A judge for the US District Court for the District of Colorado [official website] on Friday dismissed a lawsuit [complaint, PDF] filed by an elections transparency group aiming to prevent Colorado counties from using election ballots that have identifying numbers or bar codes printed on them. The Citizen Center [advocacy website] filed the lawsuit in February seeking an injunction and declaratory judgment requiring Colorado Secretary of State Scott Gessler [official website] and the counties of Boulder, Jefferson, Larimer, Mesa, Eagle and Chaffee to refrain from using such ballots because they allegedly can be traced back to individual voters. The election activists claim that US law prevents governments, not just fellow citizens, from being able to trace a voter's ballot. Judge Christine Arguello first denied Citizen Center's request for a temporary restraining order [motion, PDF] to prevent three counties from printing ballots with barcodes or identifying numerals, then she dismissed the entire complaint because the plaintiffs had not shown that they had suffered or would suffer [Denver Post report] any specific injury that could be remedied by a federal court. Arguello went on to state that the US Constitution [Cornell LII materials] does not guarantee a right to a secret vote and that merely demonstrating that a ballot could be traced back to an individual voter does not demonstrate that the individual's voting rights were violated.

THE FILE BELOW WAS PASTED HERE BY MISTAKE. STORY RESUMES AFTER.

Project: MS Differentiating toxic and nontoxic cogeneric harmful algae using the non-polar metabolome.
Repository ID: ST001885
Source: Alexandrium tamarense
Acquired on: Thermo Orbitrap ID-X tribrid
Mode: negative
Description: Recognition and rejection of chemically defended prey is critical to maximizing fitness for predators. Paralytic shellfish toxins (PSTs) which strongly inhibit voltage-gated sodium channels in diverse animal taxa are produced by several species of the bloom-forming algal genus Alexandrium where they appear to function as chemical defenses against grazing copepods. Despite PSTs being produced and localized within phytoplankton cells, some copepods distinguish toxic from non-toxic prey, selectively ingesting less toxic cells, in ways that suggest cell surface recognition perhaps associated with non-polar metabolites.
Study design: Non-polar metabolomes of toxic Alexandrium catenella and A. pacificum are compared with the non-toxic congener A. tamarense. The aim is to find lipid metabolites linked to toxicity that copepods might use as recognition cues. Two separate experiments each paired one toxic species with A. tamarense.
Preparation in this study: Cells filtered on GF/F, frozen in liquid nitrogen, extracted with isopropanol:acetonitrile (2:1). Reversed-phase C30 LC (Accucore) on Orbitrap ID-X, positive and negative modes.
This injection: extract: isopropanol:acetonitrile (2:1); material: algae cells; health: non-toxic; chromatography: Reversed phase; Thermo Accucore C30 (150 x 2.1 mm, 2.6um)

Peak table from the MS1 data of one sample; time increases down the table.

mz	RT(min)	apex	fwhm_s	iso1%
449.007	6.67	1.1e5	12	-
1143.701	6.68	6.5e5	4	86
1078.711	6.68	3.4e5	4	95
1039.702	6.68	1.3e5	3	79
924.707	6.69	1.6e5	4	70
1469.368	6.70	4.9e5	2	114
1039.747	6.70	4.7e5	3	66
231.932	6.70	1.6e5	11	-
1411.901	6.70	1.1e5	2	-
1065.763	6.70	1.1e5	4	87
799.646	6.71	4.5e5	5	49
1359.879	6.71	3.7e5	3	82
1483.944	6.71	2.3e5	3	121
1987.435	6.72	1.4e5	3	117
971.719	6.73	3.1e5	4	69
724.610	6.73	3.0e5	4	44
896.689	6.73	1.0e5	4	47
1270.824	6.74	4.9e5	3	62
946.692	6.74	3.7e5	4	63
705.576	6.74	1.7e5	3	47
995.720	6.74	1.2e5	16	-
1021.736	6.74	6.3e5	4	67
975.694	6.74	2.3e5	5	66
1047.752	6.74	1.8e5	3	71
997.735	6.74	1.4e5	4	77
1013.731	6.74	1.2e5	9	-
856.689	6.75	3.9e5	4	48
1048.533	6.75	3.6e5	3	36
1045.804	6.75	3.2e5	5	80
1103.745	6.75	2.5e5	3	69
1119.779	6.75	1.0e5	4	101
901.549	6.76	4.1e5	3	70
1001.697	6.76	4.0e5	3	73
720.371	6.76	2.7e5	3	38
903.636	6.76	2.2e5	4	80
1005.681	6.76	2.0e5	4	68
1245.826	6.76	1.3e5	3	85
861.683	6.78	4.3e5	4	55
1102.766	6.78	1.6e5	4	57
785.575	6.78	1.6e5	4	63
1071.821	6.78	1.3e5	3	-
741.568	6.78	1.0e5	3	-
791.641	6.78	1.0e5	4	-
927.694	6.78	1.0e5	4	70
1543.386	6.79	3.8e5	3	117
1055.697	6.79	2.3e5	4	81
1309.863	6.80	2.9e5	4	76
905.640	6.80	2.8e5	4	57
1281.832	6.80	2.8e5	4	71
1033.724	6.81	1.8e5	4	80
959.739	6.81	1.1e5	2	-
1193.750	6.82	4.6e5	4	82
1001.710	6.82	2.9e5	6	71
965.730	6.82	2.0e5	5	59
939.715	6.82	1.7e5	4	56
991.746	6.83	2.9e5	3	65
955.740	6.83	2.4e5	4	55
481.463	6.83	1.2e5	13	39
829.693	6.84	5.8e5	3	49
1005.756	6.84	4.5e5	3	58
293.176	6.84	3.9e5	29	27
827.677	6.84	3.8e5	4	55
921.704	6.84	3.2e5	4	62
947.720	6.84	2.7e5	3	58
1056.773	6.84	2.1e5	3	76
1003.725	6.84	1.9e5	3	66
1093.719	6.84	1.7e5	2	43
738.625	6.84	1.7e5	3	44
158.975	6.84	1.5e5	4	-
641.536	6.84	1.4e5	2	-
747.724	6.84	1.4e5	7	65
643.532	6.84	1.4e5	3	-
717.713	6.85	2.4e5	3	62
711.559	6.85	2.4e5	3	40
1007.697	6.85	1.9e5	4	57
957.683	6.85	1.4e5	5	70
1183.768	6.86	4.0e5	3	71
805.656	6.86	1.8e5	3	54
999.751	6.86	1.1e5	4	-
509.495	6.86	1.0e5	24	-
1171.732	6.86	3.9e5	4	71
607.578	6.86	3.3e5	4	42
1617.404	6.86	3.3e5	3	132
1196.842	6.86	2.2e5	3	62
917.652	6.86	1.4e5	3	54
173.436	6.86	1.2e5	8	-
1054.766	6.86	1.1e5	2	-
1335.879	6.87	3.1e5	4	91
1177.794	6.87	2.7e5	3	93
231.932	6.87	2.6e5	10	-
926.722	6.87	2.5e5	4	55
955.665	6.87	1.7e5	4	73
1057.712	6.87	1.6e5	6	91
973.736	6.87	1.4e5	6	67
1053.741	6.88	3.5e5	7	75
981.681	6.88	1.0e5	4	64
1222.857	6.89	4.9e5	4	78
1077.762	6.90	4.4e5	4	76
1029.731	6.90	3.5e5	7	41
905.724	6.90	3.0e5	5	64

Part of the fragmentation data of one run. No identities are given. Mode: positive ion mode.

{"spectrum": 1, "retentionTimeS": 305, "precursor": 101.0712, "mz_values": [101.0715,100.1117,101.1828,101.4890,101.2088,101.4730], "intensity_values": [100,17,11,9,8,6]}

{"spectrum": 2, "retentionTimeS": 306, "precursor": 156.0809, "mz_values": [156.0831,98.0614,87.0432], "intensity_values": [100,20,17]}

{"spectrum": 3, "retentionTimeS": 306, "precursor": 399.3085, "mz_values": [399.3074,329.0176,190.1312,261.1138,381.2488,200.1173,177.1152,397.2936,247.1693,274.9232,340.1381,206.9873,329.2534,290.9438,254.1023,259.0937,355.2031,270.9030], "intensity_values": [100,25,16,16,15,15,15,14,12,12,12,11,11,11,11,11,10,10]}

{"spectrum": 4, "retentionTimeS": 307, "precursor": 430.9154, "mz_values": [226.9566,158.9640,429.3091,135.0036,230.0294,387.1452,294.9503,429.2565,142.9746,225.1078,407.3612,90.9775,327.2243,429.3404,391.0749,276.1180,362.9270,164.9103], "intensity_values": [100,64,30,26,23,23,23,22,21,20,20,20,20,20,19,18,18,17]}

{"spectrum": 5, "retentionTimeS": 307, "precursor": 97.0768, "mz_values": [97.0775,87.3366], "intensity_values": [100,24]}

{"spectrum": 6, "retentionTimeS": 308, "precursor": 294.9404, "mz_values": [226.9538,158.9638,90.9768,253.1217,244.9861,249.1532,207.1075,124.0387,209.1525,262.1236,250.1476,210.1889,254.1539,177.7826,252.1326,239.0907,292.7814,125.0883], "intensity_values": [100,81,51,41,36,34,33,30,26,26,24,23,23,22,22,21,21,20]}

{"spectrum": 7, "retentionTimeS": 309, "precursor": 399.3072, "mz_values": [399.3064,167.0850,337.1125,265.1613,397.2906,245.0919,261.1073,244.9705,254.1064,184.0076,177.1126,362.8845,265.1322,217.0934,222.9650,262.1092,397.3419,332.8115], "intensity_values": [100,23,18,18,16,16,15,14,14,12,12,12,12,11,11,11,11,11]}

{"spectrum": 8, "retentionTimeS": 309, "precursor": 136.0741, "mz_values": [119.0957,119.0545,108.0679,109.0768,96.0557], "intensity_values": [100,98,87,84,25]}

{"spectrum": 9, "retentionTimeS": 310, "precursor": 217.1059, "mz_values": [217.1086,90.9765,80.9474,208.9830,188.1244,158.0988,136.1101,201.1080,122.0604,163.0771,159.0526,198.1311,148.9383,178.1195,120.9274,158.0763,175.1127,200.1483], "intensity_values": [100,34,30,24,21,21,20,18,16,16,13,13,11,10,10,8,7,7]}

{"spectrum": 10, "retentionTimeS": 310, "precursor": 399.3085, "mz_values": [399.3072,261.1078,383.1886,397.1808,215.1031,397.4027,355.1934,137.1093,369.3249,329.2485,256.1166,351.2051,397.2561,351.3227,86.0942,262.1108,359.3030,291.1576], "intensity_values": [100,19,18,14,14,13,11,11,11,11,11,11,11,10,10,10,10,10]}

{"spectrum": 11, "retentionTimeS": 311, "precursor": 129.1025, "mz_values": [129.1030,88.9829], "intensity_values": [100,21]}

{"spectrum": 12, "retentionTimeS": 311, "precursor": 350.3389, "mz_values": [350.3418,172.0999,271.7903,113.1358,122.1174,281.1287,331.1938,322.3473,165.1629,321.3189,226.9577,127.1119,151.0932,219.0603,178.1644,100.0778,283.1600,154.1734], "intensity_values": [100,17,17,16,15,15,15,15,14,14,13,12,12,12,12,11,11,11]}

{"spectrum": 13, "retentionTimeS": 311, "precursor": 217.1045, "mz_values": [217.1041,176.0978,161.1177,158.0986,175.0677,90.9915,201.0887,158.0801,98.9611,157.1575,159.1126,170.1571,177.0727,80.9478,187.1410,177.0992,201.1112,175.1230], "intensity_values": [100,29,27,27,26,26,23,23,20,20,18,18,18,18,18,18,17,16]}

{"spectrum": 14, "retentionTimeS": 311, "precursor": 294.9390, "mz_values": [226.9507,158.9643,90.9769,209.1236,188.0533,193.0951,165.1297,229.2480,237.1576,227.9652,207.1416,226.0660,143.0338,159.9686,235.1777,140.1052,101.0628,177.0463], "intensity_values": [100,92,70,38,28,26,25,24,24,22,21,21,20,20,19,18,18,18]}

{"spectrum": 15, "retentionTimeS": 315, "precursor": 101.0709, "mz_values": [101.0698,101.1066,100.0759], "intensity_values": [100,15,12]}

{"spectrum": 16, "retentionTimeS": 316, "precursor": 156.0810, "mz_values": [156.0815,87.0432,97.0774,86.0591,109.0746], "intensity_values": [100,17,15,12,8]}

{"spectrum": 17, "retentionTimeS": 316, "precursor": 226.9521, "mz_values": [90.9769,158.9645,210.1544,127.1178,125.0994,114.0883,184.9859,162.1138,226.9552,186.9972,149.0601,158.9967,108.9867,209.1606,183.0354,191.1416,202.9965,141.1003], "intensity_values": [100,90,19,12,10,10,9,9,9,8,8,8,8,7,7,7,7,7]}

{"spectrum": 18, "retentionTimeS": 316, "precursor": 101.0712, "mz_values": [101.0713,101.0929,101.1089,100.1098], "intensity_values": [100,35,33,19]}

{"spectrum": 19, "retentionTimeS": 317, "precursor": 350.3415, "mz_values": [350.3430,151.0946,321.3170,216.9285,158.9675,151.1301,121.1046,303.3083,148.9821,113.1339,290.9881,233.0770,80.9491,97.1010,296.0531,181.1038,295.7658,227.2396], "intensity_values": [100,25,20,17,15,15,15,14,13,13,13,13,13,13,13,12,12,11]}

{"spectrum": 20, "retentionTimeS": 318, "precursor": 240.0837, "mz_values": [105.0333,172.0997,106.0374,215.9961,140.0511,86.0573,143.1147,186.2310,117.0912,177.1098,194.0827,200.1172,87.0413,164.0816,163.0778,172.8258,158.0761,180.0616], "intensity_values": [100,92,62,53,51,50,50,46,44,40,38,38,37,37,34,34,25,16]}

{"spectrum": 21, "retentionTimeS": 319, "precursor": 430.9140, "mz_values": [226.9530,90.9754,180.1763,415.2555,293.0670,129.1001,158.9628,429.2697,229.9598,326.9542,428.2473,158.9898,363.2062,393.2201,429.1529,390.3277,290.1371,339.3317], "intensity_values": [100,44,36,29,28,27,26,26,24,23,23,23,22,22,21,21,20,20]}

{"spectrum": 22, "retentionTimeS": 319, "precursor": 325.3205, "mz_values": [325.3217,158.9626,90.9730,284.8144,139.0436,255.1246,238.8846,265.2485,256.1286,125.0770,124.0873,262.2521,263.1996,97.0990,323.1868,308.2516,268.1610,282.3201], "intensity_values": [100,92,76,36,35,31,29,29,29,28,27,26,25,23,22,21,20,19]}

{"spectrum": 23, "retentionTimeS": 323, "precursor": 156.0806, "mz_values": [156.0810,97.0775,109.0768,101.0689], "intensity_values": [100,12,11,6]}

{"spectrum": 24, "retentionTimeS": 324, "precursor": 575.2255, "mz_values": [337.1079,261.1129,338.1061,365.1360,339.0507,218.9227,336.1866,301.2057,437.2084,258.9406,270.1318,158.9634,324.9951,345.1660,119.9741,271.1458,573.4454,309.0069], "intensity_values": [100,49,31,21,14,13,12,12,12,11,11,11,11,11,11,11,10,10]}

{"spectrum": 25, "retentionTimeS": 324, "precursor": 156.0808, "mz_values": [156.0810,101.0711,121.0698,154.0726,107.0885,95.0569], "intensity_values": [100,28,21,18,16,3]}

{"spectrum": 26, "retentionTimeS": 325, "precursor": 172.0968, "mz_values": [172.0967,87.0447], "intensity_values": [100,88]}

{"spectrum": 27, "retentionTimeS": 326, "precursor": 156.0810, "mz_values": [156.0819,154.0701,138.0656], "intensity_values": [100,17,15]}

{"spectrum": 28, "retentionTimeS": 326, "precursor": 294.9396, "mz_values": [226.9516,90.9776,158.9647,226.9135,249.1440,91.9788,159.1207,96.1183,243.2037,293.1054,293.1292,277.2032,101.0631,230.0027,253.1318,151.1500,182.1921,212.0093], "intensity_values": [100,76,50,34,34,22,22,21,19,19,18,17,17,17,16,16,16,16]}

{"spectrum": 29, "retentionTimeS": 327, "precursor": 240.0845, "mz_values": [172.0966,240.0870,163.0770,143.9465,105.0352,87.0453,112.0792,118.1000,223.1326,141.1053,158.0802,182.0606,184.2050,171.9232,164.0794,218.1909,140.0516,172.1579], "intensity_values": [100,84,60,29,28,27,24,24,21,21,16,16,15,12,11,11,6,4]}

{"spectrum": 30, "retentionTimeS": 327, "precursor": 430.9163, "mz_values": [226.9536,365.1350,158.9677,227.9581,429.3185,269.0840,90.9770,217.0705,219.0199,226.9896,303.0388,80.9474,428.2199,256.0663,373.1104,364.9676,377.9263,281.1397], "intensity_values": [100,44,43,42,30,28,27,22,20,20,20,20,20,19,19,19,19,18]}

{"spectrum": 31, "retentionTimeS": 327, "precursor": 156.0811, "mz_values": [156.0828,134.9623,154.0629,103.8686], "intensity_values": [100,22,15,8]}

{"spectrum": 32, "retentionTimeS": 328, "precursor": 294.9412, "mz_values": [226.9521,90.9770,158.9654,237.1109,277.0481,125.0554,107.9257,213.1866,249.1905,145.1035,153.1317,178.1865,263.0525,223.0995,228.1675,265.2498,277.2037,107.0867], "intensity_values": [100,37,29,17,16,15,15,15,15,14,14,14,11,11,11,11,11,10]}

Voting rights are a controversial issue this year with the recent spate of voter identification laws from state legislatures. There are now 32 US states [NCSL backgrounder] that require voters to present some form of ID at the polls, and the issue remains controversial. Last week the Pennsylvania Supreme Court remanded to a lower court a challenge to Pennsylvania's new voter identification law [JURIST report]. Last month a three-judge panel in the US District Court for the District of Columbia unanimously rejected a Texas law [JURIST report] requiring voters to present photo ID to election officials before casting their ballots. In May the ACLU of Minnesota filed a petition [JURIST report] sought to eliminate a proposed ballot initiative that would amend the Minnesota Constitution to require citizens to present photo identification in order to vote.